office door has no nameplate.Neither does his
"It feels self-serving," Coonley
said of a nameplate for himself."It's more the department heads who should get the kudos."
Even in school, Coonley
avoided sitting all the way in the front or back of the classroom.
"I always just wanted to blend in," he
Coonley's desire for relative anonymity seems to clash with his
position as general manager of the biggest hotel
along the Century Boulevard Corridor.Yet this desire also appears to fit his
style.Sitting behind his well-organized desk, the hotel's general manager explained his management style -- an approach that emphasizes the business rather than the leader.
"I feel the loyalty from the employees should be either to the property or to the brand," he
said."It shouldn't be to an individual."Coonley, 45, has served as general manager of the Hilton for the past two years.
took over, a survey of his
hotel employees' opinion of their jobs gave a 57 percent positive rating.This year, the hotel's 580 employees produced a score of nearly 80 percent.
"(Using) that as a measuring tool, I think they're happy," Coonley
said."Hopefully, that happiness will translate to better service.And I think it has."Coonley also serves as president of Gateway to LA, a business association that promotes businesses along the Century Boulevard corridor.
...Coonley received a bachelor's degree in managerial sciences from the University of Nevada, Reno in 1982.His
studies emphasized psychology.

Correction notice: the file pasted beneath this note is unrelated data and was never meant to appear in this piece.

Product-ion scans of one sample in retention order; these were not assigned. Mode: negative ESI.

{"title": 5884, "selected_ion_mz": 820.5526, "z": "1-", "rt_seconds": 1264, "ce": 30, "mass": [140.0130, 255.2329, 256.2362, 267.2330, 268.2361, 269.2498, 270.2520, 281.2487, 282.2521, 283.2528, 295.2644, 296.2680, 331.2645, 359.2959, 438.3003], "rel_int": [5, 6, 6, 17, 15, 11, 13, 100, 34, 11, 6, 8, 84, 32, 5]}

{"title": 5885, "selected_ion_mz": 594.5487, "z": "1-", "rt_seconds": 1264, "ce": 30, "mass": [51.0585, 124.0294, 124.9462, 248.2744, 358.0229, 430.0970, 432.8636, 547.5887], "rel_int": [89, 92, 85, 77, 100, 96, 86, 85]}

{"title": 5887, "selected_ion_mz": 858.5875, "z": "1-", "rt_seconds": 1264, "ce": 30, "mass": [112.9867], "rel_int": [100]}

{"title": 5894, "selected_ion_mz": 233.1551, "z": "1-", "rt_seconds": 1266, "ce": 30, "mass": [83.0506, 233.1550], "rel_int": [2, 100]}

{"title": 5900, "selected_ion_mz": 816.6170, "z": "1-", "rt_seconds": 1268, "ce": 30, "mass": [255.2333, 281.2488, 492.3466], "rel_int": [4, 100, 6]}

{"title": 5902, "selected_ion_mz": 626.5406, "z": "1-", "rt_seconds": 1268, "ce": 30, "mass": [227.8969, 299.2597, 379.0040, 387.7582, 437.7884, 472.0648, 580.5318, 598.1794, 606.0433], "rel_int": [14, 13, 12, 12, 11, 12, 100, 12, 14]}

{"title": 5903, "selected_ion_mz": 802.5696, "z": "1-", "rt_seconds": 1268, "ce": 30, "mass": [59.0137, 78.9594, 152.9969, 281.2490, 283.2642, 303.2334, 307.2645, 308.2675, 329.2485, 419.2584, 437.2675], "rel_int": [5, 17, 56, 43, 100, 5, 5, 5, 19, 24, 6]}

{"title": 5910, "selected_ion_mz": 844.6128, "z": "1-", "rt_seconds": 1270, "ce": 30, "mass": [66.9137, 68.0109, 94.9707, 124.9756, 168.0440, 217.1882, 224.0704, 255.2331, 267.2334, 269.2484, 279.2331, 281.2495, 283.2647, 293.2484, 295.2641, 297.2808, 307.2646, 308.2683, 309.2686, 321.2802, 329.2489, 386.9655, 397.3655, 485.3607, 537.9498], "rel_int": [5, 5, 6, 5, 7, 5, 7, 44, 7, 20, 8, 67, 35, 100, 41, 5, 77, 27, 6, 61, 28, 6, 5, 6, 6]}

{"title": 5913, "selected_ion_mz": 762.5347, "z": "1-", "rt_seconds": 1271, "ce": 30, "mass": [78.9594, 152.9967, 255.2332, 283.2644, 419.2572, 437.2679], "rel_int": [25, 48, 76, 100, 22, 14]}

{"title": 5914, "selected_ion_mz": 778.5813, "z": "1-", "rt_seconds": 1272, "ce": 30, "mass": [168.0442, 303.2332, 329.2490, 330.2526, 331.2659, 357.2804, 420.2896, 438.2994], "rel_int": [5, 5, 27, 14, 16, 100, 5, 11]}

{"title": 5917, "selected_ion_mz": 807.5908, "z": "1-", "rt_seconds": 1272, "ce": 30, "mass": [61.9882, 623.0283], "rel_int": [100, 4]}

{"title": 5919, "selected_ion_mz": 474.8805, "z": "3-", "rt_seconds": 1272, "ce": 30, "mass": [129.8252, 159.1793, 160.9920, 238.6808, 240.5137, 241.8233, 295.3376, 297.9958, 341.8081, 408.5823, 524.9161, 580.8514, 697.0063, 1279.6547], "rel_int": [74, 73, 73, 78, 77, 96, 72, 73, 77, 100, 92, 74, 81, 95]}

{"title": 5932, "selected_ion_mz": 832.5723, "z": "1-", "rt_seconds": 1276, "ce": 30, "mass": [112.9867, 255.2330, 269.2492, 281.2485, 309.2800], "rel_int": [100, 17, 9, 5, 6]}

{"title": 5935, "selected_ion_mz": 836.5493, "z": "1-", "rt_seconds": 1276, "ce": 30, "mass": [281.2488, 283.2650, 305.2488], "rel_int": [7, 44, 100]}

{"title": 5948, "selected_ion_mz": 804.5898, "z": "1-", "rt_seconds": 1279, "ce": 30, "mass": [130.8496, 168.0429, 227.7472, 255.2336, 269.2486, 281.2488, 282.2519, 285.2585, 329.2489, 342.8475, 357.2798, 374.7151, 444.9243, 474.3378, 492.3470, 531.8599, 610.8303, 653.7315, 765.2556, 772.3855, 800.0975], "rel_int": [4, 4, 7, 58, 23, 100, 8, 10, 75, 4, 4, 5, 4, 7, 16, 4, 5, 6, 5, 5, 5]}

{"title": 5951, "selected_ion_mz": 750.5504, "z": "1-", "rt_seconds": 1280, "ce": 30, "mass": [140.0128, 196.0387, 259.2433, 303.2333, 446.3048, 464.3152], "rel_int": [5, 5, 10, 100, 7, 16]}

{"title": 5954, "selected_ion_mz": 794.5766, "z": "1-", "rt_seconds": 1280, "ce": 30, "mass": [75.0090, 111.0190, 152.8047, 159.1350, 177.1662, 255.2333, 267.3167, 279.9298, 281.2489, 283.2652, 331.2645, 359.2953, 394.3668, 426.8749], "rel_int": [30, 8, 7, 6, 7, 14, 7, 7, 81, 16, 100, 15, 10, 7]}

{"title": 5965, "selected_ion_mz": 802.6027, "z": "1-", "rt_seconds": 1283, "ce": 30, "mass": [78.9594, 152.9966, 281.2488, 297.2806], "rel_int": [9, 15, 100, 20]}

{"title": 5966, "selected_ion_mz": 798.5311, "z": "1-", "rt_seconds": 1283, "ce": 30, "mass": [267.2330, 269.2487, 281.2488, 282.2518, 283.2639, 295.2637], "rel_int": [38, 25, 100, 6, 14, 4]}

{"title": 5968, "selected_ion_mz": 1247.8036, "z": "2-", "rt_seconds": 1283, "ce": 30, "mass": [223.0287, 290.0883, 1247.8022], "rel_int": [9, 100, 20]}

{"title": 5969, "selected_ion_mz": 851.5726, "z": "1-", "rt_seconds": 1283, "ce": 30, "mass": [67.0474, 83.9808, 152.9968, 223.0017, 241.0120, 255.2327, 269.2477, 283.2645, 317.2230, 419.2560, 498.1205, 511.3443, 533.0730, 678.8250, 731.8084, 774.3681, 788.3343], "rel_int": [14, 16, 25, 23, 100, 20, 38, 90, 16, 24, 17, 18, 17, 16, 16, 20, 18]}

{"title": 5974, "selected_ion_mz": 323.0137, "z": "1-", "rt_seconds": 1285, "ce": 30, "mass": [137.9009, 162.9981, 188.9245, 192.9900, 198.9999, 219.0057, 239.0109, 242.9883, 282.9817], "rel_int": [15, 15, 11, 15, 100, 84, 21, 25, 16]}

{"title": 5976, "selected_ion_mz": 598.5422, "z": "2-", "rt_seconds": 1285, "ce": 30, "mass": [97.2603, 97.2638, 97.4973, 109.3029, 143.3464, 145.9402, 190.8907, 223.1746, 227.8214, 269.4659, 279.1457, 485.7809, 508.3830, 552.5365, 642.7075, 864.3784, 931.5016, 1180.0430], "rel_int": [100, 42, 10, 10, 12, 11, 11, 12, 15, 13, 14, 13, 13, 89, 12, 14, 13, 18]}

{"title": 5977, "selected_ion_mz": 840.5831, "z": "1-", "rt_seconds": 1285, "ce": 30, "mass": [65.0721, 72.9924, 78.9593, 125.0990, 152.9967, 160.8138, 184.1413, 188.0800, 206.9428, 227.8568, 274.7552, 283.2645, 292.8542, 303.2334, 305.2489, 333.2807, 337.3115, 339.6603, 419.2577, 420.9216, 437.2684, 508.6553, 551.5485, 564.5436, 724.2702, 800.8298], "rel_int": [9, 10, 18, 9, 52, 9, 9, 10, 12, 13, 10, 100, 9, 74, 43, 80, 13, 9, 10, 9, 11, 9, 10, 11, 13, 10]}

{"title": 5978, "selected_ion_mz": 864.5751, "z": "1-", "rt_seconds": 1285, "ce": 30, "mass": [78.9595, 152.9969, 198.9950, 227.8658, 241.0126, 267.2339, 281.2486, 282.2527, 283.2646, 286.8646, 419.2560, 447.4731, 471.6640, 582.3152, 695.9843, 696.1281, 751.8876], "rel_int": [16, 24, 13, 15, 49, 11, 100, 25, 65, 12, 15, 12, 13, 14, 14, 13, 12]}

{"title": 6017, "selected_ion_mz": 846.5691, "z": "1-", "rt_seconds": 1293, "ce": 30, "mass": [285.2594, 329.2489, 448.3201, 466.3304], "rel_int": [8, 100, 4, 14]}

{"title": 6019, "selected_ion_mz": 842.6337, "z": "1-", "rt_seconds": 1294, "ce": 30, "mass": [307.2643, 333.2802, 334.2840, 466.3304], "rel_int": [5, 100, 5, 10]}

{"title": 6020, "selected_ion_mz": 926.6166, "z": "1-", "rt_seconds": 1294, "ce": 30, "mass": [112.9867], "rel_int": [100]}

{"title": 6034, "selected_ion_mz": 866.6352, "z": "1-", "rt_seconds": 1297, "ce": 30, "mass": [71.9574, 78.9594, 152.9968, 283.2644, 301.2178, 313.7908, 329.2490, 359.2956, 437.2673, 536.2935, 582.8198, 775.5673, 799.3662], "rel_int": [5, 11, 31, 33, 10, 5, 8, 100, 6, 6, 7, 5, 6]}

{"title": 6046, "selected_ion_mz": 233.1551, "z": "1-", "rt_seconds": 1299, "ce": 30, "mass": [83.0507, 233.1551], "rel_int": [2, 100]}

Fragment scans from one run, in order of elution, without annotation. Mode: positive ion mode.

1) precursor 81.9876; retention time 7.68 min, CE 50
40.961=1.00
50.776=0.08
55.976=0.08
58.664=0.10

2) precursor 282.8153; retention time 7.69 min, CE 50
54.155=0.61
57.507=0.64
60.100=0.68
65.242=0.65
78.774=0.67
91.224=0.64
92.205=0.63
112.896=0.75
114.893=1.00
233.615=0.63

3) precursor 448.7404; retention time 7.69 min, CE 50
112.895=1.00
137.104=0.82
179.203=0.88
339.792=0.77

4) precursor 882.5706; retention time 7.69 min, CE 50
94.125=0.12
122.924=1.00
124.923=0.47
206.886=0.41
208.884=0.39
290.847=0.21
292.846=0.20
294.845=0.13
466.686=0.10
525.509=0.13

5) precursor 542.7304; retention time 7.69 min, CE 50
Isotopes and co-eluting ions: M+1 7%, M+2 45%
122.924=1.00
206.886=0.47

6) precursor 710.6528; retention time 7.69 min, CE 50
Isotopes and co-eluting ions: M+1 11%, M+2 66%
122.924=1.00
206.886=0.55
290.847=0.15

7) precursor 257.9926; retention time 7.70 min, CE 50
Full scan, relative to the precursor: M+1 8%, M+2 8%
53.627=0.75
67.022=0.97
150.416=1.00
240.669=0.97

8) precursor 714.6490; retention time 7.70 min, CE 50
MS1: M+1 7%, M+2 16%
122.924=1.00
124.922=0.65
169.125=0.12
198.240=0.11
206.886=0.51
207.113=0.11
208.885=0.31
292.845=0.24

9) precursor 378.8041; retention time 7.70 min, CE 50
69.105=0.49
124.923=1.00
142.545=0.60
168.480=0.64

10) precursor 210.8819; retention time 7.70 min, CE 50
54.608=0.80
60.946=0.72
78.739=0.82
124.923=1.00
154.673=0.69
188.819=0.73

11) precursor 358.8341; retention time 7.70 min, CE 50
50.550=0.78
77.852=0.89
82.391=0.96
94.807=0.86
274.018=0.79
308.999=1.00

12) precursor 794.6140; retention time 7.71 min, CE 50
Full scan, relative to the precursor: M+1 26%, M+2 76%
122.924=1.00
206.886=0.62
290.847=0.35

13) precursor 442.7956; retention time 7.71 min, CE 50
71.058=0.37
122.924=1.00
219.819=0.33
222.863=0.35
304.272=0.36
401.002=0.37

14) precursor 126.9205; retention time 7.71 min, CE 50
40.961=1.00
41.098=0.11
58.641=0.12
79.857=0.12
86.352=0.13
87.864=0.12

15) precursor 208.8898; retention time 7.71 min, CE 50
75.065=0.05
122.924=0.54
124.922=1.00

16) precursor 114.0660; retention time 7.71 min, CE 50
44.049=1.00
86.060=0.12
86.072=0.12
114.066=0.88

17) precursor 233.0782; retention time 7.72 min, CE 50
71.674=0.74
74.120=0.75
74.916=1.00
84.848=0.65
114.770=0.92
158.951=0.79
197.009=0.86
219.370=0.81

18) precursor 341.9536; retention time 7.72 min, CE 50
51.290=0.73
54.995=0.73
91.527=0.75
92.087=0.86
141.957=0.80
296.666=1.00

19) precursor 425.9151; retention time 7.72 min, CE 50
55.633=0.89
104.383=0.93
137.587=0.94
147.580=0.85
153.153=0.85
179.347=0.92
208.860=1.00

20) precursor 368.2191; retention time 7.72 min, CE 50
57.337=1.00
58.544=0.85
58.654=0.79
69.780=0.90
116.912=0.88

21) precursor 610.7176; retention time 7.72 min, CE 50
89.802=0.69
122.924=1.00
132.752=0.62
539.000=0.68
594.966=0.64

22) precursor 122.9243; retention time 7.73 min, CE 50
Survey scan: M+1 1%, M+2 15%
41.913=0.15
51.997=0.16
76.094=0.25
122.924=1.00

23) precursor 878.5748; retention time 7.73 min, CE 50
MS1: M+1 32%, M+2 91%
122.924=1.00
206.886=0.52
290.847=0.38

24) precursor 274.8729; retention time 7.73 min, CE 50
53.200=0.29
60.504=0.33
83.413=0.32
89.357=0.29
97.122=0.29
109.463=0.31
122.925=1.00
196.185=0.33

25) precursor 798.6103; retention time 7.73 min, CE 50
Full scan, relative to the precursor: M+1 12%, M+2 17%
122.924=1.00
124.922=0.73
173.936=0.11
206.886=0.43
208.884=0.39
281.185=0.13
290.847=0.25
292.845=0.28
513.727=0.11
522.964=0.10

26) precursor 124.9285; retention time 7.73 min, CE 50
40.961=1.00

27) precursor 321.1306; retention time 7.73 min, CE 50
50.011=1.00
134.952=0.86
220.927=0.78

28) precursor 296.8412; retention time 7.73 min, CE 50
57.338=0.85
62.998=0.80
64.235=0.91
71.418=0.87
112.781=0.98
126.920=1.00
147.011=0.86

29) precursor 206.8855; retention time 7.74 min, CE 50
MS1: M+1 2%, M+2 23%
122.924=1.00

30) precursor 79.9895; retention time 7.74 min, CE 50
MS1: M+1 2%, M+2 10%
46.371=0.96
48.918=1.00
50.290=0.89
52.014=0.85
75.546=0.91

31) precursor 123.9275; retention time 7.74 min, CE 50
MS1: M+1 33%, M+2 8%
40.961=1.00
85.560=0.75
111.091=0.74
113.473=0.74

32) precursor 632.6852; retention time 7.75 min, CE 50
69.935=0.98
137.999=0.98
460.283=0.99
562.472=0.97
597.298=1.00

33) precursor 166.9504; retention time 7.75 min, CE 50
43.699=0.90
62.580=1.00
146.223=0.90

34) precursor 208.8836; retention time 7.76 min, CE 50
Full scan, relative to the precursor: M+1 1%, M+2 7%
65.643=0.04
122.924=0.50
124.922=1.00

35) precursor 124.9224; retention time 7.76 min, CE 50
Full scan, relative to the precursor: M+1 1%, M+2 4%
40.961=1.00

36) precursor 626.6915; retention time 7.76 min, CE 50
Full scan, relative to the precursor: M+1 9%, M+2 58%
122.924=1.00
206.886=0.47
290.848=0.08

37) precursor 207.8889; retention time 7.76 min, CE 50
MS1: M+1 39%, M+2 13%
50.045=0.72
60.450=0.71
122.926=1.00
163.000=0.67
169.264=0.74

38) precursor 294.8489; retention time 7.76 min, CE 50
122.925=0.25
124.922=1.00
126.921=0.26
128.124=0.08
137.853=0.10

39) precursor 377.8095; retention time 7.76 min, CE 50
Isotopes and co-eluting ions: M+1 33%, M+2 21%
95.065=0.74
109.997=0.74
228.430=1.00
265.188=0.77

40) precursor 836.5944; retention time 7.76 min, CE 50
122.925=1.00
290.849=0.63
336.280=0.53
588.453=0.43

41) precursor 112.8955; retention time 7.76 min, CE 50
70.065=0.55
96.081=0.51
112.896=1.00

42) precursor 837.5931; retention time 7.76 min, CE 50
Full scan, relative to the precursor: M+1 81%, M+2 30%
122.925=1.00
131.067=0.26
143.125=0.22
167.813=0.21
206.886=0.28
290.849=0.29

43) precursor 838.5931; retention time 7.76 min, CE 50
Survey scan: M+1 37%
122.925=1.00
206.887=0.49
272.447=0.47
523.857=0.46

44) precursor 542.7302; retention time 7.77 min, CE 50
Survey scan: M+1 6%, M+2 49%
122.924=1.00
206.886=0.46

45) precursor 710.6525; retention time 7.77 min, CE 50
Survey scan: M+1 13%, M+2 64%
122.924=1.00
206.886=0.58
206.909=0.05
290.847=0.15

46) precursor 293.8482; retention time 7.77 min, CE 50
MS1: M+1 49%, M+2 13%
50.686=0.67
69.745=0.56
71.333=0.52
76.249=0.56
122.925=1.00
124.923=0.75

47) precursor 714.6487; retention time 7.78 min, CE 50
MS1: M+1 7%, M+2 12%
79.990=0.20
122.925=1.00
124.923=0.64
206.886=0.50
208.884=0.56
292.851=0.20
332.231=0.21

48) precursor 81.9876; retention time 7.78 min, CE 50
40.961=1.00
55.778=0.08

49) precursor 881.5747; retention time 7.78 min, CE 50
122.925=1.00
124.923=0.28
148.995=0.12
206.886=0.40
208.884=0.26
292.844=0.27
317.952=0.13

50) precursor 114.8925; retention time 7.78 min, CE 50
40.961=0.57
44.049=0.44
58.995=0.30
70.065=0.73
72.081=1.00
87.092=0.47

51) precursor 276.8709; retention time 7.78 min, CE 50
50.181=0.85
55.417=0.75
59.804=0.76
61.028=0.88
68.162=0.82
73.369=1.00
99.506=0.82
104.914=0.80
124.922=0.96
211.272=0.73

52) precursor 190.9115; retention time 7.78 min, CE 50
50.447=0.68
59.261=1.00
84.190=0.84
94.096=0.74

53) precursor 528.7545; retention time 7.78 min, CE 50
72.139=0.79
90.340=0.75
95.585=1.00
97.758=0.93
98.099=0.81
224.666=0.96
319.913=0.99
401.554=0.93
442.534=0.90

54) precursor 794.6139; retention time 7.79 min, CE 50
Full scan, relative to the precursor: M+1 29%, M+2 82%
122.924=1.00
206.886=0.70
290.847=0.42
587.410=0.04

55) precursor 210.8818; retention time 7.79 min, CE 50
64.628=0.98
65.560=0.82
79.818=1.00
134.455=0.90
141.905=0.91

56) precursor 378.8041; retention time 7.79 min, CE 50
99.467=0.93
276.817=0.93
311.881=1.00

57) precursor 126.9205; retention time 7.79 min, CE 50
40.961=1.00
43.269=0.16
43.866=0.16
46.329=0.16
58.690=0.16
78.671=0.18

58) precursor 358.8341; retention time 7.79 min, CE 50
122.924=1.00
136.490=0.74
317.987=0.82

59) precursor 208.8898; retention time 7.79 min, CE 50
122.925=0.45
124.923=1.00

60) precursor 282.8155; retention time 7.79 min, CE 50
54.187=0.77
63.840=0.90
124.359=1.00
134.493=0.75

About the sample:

"That's probably the No. 1 thing I got out of my education, all the psychology classes I took," Coonley
said."If I can understand people, I can better know what they need."
After college, Coonley
sold industrial fasteners for about three years.It involved mostly working the telephone to make a sale.
"What I learned is you've ... got to be selling yourself every day," he
said of his
pointed to a framed sign on his
office wall that reads: "Selling is like shaving.If you don't do it every day, you're a bum."Coonley
broke into the hotel industry in 1985 as a front desk clerk at the Harrah's
Reno Hotel.He eventually was promoted to bell captain, a position that put him in charge of all the casino's bellmen.
took a job as front desk manager at the Peppermill Hotel Casino
wanted to get out of the gaming industry to try traditional hotels.So he
applied at the 2,000-room Hilton
in San Francisco, and was hired as assistant director of the front office in 1988.He
was then sent to the Hilton
Los Angeles Airport Hotel as director of the front office.He returned to the San Francisco Hilton as director of the front desk before becoming director of the rooms division there.He
took over as general manager at his
current LAX hotel in August 2002.Coonley names Holger Gantz, the San Francisco Hilton's general manager, as a professional role model.
Gantz would give his department heads enough space to do their jobs and take risks, but held them accountable, Coonley
thrives under that freedom.
Coonley lives at the hotel with his
wife, Jan, a human resources executive for US Bank
.Their two-bedroom apartment overlooking the pool is made from five guest rooms joined together.
"If something serious did happen, I'm just a phone call away," Coonley
But that has is drawbacks.It's hard to completely get away from work.He's
constantly coming across his
employees as he
comes and goes from the apartment.
"You find yourself on stage more to be positive, asking them how they're doing," he
said."So, you don't really get much of a break."
About three times a week, Coonley
hits the driving range to take his
stress out on a bucket of golf balls.He
also likes to take his
13-pound white fufu dog for walks along The Strand in Manhattan Beach.Coonley
sometimes drives a 1996 Harley-Davidson
even has the requisite outfit including chaps, leather jacket and half-shell helmet.
About two months ago, the Coonleys purchased a weekend home in La Quinta in the Inland Empire.The house in on a street without street lights, allowing Coonley
to see the stars at night.
"As soon as I get past Ontario, I don't think about work, and everything just decompresses," he